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I have a problem with UTF-8 encoding in java. I have an UTF-8 encoded .txt file. I have checked in notepad++ that the file actually is UTF-8 encoded. I try to read the file, but the special letters are not shown correctly.

I use the following peace of code:

        try {

        Scanner sc = new Scanner(new FileInputStream("file.txt"), "UTF-8");

        String str;

        while(sc.hasNextLine()) {
            str = sc.nextLine();


    } catch(IOException e1) {
        System.out.println("The file was not found....");

It shows the special letters correctly in eclipse where I have defined the default encoding to be UTF-8, but not in my generated jar file.

The only thing that actually works for me, is to make a .bat file with the following arguments "java -Dfile.encoding=utf-8 -jar executable.jar" but I do not think that is a good solution.

Furthermore, this also works:

PrintStream out = new PrintStream(System.out, true, "UTF-8"); 


When I say

The special letters are not shown correctly

I mean that the System.out.println prints a string where the special letters are replaced by ├à in stead of å for example.

It turns out the

PrintStream out = new PrintStream(System.out, true, "UTF-8"); 

does not work afterall - sorry about that.

The real problem is not that I want the console to print out what is inside the text document, but each line in the text document contains a name, and this name is added to an ArrayList. Then I have a JTextField which, when I begin typing inside it, tries to autocomplete what I typed by searching for the best matching name inside the ArrayList. This works perfectly if it was not for the encoding problem because the special letters inside the JTextField is not show correctly. It is only shown correctly when I use the Dfile.encoding=utf-8 argument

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What do you mean "It shows the special letters correctly"? You see your non-latin symbol in eclipe but when you open the .bat file in windows you see a ... ? If you're not seeing the correct character it's probably because you don't have the correct language pack installed on windows. This isn't a Java question. If the bytes in the file are correct then it has nothing to do with Java –  Christian Bongiorno May 20 '13 at 20:58
Where are trying to show them? > but the special letters are not shown correctly. –  Paulo Bu May 20 '13 at 20:59
If you're talking about this line: System.out.println(str); then the problem is, that your console can't show those characters. Other than that, you are doing everything right. –  jlordo May 20 '13 at 21:02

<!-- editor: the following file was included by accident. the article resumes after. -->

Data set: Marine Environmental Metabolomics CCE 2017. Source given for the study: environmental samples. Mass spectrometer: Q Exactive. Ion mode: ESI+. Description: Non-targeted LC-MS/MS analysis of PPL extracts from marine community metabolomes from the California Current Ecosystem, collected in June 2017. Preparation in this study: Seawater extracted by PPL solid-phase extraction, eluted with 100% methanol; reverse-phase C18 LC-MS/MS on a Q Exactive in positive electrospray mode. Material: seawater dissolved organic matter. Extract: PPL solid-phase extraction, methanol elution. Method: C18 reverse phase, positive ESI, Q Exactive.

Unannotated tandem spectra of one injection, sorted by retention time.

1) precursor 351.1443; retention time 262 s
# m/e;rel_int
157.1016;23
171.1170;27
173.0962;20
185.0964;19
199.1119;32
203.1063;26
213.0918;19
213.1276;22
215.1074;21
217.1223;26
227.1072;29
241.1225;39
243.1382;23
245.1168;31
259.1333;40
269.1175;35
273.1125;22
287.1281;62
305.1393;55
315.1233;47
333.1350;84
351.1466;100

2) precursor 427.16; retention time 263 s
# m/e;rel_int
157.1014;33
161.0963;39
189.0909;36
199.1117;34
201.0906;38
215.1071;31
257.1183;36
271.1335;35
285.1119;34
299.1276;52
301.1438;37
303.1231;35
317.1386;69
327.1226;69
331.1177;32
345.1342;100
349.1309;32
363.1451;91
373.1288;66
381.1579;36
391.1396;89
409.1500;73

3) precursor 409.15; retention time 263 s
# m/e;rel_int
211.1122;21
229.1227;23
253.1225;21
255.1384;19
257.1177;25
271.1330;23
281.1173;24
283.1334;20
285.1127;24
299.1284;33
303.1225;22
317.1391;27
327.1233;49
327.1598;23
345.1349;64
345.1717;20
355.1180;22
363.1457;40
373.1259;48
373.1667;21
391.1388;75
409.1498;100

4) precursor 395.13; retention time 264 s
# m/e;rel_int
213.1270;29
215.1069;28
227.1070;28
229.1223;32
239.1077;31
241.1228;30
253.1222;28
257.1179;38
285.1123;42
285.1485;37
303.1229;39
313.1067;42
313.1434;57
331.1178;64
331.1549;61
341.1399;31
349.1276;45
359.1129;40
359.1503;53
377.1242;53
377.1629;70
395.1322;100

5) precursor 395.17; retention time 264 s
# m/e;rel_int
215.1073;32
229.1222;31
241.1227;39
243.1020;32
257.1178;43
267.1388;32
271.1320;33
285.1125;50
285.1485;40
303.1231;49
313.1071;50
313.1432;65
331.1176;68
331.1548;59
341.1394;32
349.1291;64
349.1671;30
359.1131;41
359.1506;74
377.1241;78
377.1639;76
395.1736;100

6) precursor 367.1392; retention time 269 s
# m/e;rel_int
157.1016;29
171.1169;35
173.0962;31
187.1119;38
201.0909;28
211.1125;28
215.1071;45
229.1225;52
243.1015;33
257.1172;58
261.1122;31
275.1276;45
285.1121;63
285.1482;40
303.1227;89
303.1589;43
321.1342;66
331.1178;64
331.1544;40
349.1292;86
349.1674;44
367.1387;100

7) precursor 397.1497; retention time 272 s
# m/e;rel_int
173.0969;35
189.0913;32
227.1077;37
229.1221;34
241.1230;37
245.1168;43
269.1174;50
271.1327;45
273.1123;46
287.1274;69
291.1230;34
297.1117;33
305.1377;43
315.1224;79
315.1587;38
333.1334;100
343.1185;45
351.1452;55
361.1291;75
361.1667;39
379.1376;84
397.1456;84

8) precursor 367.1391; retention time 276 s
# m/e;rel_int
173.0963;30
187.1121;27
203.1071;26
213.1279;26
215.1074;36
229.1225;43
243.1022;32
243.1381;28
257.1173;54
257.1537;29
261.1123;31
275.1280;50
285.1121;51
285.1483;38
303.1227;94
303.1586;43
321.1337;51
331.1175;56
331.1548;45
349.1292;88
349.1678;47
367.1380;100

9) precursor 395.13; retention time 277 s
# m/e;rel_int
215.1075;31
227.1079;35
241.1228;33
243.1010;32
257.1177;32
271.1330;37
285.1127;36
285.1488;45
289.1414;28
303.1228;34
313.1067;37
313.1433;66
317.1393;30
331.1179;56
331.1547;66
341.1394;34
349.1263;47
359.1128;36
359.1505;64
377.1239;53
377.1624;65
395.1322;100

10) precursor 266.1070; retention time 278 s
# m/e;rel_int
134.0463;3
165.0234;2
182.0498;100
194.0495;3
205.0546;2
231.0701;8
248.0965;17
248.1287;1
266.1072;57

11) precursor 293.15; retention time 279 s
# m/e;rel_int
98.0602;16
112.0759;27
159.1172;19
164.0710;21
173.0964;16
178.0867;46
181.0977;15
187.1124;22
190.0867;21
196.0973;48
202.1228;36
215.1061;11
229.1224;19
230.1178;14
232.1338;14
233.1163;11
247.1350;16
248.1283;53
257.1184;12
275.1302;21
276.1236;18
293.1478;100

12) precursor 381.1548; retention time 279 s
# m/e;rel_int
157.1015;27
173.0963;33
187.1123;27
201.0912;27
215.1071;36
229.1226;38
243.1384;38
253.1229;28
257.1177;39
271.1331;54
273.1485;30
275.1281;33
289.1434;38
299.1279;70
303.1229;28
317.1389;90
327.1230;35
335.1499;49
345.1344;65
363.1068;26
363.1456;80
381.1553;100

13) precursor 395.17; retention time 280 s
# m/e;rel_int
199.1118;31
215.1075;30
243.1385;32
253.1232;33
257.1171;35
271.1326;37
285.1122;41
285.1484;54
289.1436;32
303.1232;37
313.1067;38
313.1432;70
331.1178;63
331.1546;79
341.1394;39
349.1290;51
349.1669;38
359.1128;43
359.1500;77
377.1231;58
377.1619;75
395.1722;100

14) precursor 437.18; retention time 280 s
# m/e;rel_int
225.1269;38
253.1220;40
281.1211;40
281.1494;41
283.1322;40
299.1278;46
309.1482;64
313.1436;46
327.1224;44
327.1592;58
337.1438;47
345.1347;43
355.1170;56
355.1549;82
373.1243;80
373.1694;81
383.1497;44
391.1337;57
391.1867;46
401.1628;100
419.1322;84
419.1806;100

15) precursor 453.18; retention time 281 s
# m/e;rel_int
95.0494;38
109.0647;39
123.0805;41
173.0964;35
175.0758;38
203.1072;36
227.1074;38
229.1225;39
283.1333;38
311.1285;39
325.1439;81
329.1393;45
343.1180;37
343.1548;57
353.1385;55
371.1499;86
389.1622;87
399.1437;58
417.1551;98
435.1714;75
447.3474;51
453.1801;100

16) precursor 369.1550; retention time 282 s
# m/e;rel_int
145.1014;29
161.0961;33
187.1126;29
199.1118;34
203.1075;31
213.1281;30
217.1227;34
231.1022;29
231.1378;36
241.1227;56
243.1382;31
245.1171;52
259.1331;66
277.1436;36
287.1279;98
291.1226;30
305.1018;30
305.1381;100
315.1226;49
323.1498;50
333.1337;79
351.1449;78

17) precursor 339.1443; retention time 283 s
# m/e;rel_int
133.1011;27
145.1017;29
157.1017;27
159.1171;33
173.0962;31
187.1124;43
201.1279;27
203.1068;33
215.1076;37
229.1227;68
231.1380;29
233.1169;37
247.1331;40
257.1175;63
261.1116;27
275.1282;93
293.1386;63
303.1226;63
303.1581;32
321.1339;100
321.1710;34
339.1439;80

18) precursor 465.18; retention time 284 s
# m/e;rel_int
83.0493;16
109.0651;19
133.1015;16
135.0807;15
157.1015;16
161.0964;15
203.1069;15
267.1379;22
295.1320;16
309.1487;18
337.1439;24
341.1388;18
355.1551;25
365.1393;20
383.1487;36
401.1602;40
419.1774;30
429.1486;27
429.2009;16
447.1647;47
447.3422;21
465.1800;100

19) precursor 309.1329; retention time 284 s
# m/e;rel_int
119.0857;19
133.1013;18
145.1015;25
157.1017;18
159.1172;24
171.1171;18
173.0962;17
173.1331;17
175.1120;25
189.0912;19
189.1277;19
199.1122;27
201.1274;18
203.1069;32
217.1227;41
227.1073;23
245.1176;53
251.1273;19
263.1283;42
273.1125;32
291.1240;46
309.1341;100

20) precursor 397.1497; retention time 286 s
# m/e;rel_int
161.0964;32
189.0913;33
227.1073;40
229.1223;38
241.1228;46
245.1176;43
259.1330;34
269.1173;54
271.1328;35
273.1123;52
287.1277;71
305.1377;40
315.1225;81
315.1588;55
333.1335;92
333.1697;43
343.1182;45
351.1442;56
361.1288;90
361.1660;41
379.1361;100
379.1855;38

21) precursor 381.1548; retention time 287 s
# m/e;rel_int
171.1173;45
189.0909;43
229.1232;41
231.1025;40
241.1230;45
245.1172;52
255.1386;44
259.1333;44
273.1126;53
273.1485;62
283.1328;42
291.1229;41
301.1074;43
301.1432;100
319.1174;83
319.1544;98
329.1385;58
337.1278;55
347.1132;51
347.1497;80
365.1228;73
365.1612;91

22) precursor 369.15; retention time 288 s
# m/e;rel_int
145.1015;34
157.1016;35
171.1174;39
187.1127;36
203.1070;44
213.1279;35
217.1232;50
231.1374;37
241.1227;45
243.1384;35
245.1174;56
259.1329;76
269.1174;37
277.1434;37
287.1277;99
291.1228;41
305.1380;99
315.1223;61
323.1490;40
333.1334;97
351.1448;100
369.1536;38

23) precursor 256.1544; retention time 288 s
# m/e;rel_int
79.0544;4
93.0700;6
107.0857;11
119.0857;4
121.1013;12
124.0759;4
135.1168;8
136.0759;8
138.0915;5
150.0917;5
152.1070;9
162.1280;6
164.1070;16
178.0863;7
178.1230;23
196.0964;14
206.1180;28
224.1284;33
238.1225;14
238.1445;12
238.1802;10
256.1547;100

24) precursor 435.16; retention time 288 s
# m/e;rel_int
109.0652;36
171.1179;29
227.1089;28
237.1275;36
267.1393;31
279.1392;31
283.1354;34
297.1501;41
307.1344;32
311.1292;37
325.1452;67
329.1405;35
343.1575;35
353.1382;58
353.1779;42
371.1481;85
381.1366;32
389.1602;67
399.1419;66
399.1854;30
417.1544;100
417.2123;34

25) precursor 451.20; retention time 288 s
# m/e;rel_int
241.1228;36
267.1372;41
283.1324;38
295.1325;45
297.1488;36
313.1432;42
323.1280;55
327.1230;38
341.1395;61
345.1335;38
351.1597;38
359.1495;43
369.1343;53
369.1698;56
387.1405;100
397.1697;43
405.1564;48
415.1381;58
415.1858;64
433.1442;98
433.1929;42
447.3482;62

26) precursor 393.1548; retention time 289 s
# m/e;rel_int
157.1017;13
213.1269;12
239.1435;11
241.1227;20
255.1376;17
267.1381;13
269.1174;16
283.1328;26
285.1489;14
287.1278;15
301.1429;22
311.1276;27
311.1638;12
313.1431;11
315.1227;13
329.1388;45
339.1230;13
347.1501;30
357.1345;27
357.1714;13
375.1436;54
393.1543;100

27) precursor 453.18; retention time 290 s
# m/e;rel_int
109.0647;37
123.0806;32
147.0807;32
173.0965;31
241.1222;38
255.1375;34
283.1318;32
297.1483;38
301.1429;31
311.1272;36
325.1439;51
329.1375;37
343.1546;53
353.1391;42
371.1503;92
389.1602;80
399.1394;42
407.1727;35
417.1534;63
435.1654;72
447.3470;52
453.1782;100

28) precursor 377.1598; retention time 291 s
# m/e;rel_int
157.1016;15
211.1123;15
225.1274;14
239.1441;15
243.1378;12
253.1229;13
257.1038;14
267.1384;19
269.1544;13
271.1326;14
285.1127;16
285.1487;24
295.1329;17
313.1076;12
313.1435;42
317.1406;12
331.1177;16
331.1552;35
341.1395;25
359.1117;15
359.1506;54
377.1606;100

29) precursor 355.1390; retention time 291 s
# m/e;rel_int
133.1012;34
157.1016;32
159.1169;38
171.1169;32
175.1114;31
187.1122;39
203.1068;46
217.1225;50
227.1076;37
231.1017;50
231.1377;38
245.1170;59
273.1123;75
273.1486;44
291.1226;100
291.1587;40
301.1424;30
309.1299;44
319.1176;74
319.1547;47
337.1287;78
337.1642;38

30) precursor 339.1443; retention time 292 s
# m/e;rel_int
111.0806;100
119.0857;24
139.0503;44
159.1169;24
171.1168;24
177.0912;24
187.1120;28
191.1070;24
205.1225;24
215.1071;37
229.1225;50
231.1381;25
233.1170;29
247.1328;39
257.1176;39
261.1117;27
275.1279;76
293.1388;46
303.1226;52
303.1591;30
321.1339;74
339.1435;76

The commando prompt does not display characters like æ,ø,å correctly, but with some weird symbol, characters, é is not shown correctly either but also with some weird symbols. This only work in eclipse, and not even when I run the jar file with the Dfile.encoding=utf-8 argument. I have a JTextfield which contains a string from one of the strings inserted in the roadNames ArrayList. The JTextField shows æ, ø, å correctly when i use the Dfile.encoding=utf-8 argument, but not otherwise –  user2403175 May 20 '13 at 21:16
Are you reading the roadNames list from a file? If so, what do you see when you run the command type file.txt in the your cmd.exe console? It sounds like your Windows settings are to blame; you can get more background here. –  erickson May 21 '13 at 17:59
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1 Answer

Java will use the platform default encoding, unless you specify something else.

It sounds like your platform default (a Windows setting) is not UTF-8, so in the cases where you don't specify the file.encoding property, or provide the encoding to the PrintStream constructor, the default encoding is used. In this case, when a character is found that cannot be encoded, that encoder's replacement character is used instead. This is usually '�' or '?'.

The operating system is indicating that it may not be able to display some of the characters you wish to print. You can ignore that hint, and hope for the best, or you can replace the troublesome characters with something that is guaranteed to display. The default is to replace; you have to be explicit if you want to use the more risky approach.

Update: Based on the information provided in updates to the original question, it sounds like the problem lies in reading the file, not its output.

Using the platform default encoding is an exceptional case. The general pattern you should follow is to specify the encoding explicitly each time you are decoding a sequence of bytes to a string of characters. The encoding is inherent to the stream you are reading, and generally independent of the system that your code happens to be running on. Exceptions would be when you are reading from the console, or similar. Otherwise, there should be some metadata or convention that specifies the encoding, like an HTTP header, an attribute embedded in the file, or some standard that requires a particular encoding.

Here's how to read your road names from a UTF-8–encoded file:

Set<String> roadNames = new TreeSet<>();
try (InputStream bytes = new FileInputStream("file.txt")) {
  /* See how I'm specifying the UTF-8 encoding explicitly? */
  Reader chars = new InputStreamReader(bytes, StandardCharsets.UTF_8);
  BufferedReader lines = new BufferedReader(chars);
  while (true) {
    String line = lines.readLine();
    if (line == null)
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